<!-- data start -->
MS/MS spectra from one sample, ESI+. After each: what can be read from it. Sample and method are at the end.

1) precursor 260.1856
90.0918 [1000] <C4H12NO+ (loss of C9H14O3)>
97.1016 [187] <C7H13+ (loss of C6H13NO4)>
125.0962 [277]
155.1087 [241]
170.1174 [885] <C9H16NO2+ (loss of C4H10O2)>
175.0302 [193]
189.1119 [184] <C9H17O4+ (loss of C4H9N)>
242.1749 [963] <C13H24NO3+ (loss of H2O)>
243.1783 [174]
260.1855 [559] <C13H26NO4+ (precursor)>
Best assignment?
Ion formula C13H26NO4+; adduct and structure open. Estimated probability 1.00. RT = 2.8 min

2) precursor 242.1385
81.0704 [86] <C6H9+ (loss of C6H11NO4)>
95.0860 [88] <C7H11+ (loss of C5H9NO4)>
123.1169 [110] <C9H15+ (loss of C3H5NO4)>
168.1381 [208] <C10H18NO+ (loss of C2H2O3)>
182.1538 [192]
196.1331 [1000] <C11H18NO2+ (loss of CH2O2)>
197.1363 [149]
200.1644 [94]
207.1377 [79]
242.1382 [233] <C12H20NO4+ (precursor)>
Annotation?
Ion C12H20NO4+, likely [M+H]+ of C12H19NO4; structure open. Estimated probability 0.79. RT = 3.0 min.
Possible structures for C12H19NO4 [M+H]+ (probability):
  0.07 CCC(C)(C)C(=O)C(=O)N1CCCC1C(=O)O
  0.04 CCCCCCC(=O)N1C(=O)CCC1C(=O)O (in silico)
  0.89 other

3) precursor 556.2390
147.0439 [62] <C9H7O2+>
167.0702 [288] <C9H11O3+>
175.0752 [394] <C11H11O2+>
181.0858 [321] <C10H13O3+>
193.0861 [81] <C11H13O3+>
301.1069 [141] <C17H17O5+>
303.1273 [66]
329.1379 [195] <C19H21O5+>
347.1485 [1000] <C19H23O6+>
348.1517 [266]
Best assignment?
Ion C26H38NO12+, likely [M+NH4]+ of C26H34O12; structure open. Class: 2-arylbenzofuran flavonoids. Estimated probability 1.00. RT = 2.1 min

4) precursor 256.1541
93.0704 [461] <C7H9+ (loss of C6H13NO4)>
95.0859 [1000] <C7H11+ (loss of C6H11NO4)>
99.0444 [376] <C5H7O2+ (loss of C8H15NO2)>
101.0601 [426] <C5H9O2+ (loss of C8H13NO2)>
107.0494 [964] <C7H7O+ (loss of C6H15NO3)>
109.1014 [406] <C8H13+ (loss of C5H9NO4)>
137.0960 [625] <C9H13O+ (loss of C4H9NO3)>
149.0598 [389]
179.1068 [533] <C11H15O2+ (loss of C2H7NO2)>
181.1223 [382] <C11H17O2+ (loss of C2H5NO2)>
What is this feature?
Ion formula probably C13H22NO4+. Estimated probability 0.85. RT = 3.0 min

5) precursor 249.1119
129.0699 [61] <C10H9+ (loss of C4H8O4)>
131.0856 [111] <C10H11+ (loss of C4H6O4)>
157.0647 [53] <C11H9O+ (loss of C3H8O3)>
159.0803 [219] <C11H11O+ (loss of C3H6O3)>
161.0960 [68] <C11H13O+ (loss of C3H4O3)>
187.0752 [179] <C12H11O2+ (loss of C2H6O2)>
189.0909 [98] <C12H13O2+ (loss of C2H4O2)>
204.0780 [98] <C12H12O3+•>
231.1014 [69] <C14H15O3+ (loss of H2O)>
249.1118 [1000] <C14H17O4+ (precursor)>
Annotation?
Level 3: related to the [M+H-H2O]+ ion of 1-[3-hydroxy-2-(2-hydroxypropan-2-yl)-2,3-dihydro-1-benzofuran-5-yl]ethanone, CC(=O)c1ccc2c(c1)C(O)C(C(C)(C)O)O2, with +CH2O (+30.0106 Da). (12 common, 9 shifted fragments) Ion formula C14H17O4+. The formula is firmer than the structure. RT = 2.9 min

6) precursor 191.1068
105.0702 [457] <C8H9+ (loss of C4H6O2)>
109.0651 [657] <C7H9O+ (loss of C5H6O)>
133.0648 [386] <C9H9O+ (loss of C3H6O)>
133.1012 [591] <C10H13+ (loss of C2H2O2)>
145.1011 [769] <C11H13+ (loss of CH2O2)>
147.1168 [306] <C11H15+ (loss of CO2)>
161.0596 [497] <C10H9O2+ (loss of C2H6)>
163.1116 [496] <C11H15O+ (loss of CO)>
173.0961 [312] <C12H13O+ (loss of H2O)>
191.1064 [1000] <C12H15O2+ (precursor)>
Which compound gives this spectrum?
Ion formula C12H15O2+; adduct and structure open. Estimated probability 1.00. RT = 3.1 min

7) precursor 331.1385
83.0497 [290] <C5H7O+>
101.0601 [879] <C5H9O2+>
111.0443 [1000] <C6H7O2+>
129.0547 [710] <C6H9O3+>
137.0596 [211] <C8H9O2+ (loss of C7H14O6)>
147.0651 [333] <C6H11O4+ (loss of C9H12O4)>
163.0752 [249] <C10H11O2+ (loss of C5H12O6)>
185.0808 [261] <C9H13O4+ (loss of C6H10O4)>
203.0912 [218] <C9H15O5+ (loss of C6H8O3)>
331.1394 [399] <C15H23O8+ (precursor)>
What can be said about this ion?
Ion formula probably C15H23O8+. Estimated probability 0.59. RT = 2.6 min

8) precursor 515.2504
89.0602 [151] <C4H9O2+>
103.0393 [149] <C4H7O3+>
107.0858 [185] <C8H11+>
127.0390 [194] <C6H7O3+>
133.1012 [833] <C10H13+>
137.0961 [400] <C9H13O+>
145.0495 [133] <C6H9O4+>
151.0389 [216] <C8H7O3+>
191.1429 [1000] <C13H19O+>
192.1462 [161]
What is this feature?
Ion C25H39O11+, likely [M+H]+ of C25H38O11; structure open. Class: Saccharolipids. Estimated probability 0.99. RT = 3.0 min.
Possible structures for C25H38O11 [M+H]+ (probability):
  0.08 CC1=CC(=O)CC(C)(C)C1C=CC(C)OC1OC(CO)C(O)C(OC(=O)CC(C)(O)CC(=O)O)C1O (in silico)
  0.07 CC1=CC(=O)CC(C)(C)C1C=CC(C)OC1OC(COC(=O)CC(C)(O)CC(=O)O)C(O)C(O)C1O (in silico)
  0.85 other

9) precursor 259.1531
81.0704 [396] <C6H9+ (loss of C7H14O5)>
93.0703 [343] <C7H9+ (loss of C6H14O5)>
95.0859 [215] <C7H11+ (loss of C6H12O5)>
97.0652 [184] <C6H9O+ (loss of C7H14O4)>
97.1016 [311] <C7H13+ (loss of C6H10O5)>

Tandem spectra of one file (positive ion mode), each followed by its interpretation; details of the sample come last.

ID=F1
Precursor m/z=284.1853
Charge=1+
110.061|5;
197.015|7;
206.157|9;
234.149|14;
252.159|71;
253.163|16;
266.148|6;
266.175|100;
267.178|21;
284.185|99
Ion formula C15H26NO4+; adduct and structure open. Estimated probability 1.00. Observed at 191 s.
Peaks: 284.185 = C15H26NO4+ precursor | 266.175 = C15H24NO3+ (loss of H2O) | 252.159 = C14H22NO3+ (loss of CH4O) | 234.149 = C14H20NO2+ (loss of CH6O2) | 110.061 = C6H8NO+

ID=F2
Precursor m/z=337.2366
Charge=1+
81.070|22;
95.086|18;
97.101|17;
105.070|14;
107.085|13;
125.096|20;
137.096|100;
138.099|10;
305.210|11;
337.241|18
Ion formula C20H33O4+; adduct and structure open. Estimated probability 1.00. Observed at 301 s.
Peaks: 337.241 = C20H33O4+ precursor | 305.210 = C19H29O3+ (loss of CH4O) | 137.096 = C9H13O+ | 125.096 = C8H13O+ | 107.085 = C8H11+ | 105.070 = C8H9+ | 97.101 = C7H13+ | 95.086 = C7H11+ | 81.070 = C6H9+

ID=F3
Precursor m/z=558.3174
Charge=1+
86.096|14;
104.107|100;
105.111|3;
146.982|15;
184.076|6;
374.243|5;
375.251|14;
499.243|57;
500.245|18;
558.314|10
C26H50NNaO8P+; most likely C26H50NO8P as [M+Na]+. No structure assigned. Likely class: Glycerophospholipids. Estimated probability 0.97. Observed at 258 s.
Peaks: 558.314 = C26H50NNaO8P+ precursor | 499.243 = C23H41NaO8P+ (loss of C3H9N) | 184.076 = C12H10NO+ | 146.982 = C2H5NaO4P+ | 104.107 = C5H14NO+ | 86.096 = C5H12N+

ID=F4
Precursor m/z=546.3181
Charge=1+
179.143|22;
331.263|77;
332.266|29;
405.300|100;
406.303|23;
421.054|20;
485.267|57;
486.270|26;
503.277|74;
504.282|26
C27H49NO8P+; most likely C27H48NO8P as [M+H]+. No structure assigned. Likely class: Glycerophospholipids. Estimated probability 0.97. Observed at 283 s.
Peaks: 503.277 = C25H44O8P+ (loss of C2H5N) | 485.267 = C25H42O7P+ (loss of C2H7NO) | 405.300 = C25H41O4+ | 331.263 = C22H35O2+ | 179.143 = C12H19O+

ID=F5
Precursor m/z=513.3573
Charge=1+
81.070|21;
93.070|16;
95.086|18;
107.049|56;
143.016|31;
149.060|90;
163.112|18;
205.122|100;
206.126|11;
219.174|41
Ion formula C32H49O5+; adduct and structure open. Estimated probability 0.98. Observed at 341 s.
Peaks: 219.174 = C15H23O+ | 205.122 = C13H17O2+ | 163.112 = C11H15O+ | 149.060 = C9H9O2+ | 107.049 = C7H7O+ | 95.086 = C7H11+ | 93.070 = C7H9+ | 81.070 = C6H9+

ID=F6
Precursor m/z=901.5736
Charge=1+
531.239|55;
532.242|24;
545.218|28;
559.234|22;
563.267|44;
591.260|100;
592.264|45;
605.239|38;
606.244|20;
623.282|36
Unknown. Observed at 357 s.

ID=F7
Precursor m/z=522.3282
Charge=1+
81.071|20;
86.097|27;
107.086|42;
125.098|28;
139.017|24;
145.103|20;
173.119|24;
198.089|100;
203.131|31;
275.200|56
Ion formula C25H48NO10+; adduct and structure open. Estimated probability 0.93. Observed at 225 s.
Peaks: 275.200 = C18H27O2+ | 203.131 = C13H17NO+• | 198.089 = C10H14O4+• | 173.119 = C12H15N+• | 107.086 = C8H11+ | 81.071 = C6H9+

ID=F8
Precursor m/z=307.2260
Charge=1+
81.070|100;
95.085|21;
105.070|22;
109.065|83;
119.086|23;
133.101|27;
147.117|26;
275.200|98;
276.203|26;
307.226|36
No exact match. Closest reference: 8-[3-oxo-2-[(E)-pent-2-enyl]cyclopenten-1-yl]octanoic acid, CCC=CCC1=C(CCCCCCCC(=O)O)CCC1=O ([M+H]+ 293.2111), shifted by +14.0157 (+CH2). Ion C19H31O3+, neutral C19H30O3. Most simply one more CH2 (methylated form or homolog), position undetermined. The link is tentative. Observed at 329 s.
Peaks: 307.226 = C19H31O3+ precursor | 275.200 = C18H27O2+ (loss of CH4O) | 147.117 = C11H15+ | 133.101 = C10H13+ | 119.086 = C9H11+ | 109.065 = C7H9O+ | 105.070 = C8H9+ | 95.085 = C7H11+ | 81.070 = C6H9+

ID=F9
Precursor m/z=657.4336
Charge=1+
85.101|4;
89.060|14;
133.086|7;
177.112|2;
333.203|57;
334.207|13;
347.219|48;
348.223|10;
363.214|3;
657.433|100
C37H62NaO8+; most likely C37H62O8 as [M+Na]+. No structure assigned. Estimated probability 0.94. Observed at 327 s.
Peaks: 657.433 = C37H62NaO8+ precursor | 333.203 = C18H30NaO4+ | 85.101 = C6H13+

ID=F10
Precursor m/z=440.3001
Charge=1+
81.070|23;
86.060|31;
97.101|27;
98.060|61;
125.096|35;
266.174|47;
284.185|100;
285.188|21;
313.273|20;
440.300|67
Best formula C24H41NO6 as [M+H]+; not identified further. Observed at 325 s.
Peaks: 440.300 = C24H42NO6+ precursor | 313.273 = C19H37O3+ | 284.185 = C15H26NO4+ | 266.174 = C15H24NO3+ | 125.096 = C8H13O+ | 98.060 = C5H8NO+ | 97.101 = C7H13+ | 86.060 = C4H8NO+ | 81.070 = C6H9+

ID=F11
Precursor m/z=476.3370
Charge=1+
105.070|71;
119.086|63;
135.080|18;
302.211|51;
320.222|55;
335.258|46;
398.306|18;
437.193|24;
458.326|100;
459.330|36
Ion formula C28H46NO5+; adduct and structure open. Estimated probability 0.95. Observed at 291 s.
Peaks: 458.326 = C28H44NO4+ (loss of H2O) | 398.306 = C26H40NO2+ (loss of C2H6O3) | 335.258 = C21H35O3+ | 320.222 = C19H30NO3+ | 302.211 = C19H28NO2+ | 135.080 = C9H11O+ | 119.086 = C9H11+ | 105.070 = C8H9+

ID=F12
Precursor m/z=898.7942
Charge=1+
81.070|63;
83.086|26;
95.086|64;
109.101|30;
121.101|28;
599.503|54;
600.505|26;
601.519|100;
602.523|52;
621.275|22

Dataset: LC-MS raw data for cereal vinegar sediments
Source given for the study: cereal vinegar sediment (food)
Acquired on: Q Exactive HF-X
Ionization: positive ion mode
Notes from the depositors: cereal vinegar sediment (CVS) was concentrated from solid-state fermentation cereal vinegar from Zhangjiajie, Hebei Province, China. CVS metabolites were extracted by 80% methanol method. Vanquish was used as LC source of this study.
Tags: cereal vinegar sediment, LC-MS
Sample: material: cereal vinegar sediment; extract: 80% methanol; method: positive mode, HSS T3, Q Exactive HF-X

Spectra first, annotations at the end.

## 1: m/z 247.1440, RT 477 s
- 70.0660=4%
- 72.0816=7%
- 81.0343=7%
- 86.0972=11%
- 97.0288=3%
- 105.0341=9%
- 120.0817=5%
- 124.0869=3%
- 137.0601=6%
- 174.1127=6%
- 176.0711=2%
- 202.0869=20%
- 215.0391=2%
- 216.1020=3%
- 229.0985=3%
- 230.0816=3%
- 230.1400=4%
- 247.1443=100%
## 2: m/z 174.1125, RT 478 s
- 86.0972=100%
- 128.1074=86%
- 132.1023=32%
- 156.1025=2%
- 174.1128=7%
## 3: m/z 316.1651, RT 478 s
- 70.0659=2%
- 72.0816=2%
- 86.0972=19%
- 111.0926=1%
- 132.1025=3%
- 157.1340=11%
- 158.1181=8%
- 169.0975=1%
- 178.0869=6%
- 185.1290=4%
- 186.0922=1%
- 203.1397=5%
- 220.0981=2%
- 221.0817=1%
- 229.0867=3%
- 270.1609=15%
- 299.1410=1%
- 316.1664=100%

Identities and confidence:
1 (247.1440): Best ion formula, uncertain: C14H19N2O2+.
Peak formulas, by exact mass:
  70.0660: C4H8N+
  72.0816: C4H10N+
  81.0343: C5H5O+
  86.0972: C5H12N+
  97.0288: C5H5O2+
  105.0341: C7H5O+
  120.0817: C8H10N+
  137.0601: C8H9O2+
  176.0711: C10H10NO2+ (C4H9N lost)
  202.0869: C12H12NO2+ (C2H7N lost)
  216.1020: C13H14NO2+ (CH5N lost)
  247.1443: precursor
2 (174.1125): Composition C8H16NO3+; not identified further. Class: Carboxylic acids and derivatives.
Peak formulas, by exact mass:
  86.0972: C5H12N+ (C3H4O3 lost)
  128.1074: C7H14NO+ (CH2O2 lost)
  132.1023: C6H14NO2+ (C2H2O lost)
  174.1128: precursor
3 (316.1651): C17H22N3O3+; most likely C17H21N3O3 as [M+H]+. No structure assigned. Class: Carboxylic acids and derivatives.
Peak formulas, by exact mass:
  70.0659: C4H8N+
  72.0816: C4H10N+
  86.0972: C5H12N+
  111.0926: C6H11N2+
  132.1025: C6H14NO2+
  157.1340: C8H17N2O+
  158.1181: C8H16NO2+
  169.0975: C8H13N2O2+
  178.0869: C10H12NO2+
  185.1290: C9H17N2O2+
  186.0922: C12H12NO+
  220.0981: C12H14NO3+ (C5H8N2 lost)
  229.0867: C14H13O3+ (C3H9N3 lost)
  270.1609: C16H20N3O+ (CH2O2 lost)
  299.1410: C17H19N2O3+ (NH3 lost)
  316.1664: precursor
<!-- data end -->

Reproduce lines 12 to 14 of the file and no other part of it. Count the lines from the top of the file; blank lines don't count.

260.1855 [559] <C13H26NO4+ (precursor)>
Best assignment?
Ion formula C13H26NO4+; adduct and structure open. Estimated probability 1.00. RT = 2.8 min